The third annual Patient Protection and Affordable Care Act (PPACA) open enrollment period has been under way for four weeks now, many employers are smack dab in the middle of their annual enrollment periods, and one point is clear: Everyone is exhausted.
When a holiday like Thanksgiving rolls around, a one-day holiday morphs into a four-day weekend, and from that it into a four-day weekend that absorbs the preceding Wednesday and most of the following Monday.
Clients’ and prospects’ phones roll over into voicemail. The email inboxes have their automatic out-of-office reminders turned on. The group health plan enrollees and should-be-enrollees who are at work are struggling to escape from the gravitational pull of Amazon.com, because, given all of the layers of employees that have been eliminated, the amorphous management structures that have been adopted, and the dozens of “this will just take one-minute” tasks that the Internet has added, those workers are, in many cases, worn out.
Meanwhile, agents and brokers are operating at top speed. They’re racing to shift victims of insurer failures and plan withdrawals into new coverage by Jan. 1.
See also: Is that CO-OP dead? Or alive but dying?
They’re rushing to get older clients into Medicare plans by Dec. 7; to help any individual working-age clients they still have into individual coverage by the applicable state’s enrollment deadline for policies that start Jan. 1; and to keep up with all of the administrative work associated with the other products they sell.
All without having much of an idea about which insurers will actually pay them the compensation that was “promised.”
But some agents, brokers, and distribution-related organizations have found the time to communicate with us in recent weeks.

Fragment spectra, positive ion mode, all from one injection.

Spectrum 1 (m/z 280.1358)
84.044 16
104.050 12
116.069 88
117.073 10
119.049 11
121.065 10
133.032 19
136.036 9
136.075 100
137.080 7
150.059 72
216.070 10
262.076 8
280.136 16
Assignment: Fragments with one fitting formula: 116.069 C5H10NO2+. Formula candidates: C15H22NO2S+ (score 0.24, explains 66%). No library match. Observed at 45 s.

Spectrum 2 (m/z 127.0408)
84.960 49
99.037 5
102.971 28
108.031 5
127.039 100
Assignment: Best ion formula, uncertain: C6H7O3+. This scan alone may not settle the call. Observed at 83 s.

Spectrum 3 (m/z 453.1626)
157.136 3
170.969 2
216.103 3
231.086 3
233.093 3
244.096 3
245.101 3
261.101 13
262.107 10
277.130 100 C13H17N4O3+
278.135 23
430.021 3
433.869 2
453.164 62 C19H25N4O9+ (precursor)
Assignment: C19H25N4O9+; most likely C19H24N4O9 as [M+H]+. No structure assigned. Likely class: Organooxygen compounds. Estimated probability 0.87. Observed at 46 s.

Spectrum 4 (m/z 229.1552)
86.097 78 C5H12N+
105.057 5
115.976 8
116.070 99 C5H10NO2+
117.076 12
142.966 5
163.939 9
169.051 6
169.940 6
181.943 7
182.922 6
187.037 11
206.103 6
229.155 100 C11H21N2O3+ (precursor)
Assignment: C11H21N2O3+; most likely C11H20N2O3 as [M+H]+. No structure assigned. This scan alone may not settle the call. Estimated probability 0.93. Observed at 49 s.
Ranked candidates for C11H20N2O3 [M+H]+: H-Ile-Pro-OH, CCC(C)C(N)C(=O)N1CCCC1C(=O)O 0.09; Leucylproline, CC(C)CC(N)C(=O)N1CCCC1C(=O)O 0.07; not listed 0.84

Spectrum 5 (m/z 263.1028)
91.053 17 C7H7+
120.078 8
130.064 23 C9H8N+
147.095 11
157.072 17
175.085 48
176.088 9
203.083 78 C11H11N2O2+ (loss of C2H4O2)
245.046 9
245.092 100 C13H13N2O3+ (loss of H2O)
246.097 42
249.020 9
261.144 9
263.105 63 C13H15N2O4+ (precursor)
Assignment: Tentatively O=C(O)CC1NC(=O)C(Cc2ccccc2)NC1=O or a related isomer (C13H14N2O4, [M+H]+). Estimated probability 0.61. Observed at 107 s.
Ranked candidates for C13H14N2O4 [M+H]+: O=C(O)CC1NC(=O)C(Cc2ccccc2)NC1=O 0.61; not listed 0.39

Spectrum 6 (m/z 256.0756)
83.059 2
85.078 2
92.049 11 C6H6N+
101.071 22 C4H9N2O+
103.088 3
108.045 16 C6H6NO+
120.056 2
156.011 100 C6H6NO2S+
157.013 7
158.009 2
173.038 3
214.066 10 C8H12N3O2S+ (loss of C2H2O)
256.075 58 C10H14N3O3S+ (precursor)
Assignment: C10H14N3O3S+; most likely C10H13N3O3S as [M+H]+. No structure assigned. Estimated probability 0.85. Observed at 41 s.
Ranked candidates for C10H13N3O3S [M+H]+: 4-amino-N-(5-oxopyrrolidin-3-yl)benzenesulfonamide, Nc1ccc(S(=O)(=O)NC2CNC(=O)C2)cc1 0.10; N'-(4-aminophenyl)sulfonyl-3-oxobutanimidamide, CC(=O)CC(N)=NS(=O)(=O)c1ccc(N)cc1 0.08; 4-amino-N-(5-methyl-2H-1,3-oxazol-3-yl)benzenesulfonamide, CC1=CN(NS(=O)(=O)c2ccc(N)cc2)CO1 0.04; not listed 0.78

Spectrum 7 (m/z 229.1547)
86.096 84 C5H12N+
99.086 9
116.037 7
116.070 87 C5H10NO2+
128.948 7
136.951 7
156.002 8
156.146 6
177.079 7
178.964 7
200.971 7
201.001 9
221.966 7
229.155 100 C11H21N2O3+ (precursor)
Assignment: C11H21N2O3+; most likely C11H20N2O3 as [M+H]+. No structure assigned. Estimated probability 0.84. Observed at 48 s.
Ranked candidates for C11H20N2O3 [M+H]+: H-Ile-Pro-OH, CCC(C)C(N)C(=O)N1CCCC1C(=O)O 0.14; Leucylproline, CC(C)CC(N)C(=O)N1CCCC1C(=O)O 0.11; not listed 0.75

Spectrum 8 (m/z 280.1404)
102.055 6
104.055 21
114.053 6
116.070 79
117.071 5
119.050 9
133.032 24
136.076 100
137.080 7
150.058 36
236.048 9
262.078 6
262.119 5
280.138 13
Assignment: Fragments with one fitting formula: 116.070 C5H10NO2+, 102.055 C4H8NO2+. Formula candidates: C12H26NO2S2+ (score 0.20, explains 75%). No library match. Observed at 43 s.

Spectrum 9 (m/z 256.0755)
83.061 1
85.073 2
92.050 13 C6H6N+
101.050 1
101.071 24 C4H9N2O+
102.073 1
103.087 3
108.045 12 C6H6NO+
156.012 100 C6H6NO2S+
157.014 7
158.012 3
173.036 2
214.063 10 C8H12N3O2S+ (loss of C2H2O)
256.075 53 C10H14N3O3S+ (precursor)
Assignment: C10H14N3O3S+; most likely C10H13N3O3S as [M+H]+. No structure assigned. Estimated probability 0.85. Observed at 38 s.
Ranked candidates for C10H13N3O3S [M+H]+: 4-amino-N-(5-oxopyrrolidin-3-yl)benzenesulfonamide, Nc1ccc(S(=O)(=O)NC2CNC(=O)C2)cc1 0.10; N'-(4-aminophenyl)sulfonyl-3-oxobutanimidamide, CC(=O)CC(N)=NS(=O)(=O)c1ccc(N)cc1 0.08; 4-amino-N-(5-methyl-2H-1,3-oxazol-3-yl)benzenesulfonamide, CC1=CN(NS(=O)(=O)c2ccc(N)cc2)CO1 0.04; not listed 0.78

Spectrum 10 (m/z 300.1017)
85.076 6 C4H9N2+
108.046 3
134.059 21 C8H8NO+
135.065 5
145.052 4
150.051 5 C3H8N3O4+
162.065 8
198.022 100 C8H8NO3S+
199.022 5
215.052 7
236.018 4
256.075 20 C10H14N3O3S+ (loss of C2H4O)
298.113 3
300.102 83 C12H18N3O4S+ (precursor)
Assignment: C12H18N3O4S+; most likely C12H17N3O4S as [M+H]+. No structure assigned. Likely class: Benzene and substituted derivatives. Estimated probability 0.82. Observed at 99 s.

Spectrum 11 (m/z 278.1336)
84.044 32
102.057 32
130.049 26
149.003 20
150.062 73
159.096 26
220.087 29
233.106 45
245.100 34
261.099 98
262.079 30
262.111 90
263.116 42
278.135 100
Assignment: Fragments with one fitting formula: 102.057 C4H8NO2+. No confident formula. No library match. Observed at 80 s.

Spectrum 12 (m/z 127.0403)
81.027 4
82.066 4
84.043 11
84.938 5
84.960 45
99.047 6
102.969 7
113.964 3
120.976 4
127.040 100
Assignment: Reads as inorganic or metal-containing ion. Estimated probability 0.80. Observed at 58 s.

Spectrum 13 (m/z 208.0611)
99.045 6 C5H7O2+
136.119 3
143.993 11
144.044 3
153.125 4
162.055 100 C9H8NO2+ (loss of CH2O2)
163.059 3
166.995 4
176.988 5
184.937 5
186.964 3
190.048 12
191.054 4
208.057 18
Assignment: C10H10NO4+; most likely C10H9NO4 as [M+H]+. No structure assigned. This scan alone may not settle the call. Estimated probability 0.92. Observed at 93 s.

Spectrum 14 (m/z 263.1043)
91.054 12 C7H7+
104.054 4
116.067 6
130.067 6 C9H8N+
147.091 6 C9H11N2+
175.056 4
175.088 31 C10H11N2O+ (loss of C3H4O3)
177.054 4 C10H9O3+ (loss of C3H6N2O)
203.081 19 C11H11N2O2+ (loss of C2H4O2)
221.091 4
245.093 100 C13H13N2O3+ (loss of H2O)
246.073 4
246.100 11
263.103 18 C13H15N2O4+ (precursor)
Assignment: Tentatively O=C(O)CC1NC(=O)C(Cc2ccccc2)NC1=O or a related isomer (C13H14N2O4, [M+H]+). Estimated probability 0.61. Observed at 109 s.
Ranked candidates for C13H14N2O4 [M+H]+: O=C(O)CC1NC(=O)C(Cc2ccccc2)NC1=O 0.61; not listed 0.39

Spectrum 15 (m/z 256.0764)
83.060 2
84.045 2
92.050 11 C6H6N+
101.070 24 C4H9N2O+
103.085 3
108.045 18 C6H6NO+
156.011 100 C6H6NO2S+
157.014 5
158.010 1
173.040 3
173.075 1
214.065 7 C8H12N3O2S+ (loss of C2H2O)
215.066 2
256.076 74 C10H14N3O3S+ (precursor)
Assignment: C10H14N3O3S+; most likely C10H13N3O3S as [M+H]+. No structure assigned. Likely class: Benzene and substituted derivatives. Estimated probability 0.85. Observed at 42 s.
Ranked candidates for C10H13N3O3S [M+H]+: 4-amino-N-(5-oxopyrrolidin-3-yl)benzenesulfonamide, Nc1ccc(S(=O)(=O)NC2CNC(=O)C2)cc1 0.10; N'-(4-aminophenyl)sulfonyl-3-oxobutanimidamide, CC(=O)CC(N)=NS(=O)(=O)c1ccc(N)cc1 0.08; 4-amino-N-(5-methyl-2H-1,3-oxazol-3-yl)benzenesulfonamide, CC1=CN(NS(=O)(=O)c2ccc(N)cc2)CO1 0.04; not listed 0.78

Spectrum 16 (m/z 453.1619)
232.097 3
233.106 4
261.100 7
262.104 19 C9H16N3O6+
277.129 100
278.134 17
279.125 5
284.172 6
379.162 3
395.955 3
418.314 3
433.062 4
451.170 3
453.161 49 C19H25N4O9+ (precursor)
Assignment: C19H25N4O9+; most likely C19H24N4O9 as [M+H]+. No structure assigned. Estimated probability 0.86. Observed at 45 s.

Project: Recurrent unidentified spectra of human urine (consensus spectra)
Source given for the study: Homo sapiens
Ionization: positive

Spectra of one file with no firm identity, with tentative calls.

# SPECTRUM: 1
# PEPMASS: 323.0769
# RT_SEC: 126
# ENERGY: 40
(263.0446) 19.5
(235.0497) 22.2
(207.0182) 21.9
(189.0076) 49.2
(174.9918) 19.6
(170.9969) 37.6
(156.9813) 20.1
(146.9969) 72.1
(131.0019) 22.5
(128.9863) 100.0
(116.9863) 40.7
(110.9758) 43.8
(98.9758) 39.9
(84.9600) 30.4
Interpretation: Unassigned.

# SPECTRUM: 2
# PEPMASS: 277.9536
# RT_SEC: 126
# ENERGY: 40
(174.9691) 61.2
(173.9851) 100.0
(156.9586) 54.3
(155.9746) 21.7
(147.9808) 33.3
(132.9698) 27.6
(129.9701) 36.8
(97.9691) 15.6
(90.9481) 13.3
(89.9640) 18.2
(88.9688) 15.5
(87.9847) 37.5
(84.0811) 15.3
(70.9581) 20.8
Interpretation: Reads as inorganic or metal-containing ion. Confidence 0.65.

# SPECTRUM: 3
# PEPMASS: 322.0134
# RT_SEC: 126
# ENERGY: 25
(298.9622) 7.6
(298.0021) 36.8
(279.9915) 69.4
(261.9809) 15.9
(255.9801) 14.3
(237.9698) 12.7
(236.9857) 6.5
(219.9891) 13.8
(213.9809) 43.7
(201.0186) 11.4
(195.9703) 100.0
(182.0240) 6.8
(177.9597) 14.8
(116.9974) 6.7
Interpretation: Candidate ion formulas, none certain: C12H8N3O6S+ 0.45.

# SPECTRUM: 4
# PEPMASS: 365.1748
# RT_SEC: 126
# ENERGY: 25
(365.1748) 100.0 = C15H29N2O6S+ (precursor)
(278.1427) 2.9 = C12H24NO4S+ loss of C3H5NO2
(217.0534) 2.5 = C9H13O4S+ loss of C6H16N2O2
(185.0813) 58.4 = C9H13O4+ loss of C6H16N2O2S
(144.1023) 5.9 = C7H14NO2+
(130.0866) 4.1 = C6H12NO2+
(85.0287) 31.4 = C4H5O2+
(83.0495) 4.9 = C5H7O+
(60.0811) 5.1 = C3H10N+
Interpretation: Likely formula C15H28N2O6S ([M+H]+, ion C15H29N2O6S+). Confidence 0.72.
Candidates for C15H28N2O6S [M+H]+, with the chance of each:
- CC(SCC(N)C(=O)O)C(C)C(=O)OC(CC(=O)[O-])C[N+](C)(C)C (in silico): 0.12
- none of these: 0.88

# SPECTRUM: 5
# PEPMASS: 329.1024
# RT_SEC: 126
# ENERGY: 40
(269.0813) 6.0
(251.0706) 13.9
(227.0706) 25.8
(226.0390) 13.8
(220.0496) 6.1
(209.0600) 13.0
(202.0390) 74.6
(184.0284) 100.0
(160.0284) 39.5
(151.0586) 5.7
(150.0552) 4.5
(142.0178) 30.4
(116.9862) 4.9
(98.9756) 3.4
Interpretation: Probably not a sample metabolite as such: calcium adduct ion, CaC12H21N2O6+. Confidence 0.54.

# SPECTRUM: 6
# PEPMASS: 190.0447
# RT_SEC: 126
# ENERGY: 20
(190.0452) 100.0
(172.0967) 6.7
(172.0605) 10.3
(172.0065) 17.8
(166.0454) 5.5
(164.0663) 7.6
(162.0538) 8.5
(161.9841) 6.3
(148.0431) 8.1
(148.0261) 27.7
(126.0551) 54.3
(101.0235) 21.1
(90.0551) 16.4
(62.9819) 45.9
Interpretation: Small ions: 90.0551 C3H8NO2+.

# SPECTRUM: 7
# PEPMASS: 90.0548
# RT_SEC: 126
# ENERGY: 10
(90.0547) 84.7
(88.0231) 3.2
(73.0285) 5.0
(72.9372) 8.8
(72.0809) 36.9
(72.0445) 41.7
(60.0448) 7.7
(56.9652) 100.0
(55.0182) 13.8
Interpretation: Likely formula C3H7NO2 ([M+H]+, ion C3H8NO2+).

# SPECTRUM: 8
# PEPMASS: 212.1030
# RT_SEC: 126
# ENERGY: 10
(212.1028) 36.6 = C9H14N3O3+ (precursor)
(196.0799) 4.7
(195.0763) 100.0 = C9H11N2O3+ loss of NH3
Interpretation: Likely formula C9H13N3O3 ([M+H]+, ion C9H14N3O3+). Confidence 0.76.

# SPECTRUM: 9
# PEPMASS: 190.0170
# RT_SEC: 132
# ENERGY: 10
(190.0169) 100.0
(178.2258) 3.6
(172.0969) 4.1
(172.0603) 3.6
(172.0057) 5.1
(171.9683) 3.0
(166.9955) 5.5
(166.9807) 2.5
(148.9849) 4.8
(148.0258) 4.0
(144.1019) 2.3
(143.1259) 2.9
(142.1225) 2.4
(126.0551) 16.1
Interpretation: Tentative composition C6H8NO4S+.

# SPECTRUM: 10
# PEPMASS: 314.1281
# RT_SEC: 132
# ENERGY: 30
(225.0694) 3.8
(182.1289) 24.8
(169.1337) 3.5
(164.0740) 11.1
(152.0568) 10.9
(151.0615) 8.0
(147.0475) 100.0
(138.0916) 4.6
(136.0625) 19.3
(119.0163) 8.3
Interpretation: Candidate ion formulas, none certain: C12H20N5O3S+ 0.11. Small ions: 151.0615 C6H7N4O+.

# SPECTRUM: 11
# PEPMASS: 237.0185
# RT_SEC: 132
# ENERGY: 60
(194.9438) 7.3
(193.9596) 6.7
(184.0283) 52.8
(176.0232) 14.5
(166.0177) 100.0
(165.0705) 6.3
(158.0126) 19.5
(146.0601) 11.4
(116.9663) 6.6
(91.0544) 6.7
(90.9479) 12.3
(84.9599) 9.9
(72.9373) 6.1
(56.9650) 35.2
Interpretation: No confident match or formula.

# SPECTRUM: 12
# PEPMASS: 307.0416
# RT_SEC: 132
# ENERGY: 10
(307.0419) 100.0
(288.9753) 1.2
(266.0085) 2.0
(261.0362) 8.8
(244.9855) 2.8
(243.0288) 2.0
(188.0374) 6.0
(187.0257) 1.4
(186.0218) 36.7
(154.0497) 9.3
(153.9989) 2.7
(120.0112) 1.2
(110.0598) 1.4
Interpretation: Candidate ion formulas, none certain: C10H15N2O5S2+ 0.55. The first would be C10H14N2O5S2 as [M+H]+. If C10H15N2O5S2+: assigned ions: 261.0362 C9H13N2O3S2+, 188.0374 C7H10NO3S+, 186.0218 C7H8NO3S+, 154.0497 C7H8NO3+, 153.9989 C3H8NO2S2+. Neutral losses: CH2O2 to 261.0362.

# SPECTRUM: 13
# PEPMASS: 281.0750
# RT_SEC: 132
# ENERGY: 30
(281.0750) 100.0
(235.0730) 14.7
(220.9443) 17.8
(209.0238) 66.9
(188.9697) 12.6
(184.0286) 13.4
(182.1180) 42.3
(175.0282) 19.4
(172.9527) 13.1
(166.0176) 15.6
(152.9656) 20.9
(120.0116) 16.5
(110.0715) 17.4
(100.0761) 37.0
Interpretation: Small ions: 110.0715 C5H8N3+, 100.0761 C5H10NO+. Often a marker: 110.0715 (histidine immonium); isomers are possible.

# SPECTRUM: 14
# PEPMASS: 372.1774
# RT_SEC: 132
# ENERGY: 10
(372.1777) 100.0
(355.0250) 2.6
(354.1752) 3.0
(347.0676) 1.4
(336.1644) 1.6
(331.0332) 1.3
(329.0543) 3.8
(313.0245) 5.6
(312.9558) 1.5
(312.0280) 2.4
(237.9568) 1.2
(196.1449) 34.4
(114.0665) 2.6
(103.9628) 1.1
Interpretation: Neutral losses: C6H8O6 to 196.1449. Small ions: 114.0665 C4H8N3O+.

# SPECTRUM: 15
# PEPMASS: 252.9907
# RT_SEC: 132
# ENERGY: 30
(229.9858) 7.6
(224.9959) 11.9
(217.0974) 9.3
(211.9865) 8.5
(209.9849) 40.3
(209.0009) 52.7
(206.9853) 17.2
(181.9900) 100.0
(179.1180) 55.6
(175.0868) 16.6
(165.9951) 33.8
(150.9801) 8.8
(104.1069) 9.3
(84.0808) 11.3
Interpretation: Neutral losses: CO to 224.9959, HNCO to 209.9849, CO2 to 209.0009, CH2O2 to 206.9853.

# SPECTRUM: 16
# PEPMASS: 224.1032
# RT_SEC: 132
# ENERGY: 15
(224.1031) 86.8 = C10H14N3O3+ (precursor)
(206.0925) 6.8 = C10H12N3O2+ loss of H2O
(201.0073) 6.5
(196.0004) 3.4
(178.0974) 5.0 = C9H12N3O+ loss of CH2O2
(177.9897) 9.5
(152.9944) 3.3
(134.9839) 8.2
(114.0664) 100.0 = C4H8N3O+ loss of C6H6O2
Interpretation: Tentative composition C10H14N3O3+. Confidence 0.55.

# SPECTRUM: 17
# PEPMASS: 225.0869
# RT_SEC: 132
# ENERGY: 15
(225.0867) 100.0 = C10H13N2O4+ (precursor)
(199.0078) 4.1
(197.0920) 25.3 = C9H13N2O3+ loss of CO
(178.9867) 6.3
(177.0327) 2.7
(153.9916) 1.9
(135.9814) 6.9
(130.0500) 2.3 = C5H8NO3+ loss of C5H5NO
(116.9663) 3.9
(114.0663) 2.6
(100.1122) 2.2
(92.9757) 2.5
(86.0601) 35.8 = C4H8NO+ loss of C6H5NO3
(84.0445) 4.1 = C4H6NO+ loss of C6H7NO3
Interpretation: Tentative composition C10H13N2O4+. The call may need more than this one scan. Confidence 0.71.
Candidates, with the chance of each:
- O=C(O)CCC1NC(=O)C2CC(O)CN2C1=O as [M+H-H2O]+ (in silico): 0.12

For five peeks at what they’ve been telling us, read on.
1. Joe Ellis of CBIZ sees a surprising amount of employer surprise about what he’s known was coming since, roughly, 2010.
Most CBIZ clients are employer groups with 50 to 2,500 employees. Ellis, a senior vice president at the company, said renewal increases for the large groups are about what they were a year ago. For small groups, because of PPACA-related changes, increases are higher for some and lower for others.
Most of the clients are just trying to comply with PPACA and other benefits laws, not using tricky grandfathering, grandmothering or plan-year calendar gimmicks to put off having to comply PPACA rules.
“I think few employers worried about the counting issues until the last six months of this year,” Ellis said. “Now it’s a big deal. Far greater than we ever thought.”
CBIZ “had solutions to help clients in the spring, but it was difficult to get their attention,” he said. “Getting clients to appreciate what had to be done, and by when, was a challenge.”
See also: The PPACA employee-counting time sponge
2. Liazon has scientific proof (or, at least, scientific-sounding evidence) that the incumbent plan in an exchange has a strong tendency to turn into a GORILLA.
Liazon, a private exchange company, put analysts to work crunching data from a private exchange that serves U.S. employers with an average of 8,000 covered lives each. The employees using the exchange could choose from a menu of plans from four carriers in most markets, and from five carriers in a few markets.
The analysts found statistical support for the idea that consumers tend to pick a carrier and then stick with it, even if rates at the incumbent carrier go up more than rates at the other carriers.
If a carrier wins a big market share early on, the incumbency effect may turn it into a dominant exchange gorilla, the analysts conclude.
The incumbency effect is so big that, if all other factors, including premiums, were magically held equal, the incumbent carrier in a four-carrier market would probably end up with a 53 percent share of the market. The three other carriers would end up with an average share of just 16 percent each, according to the analysts’ calculations.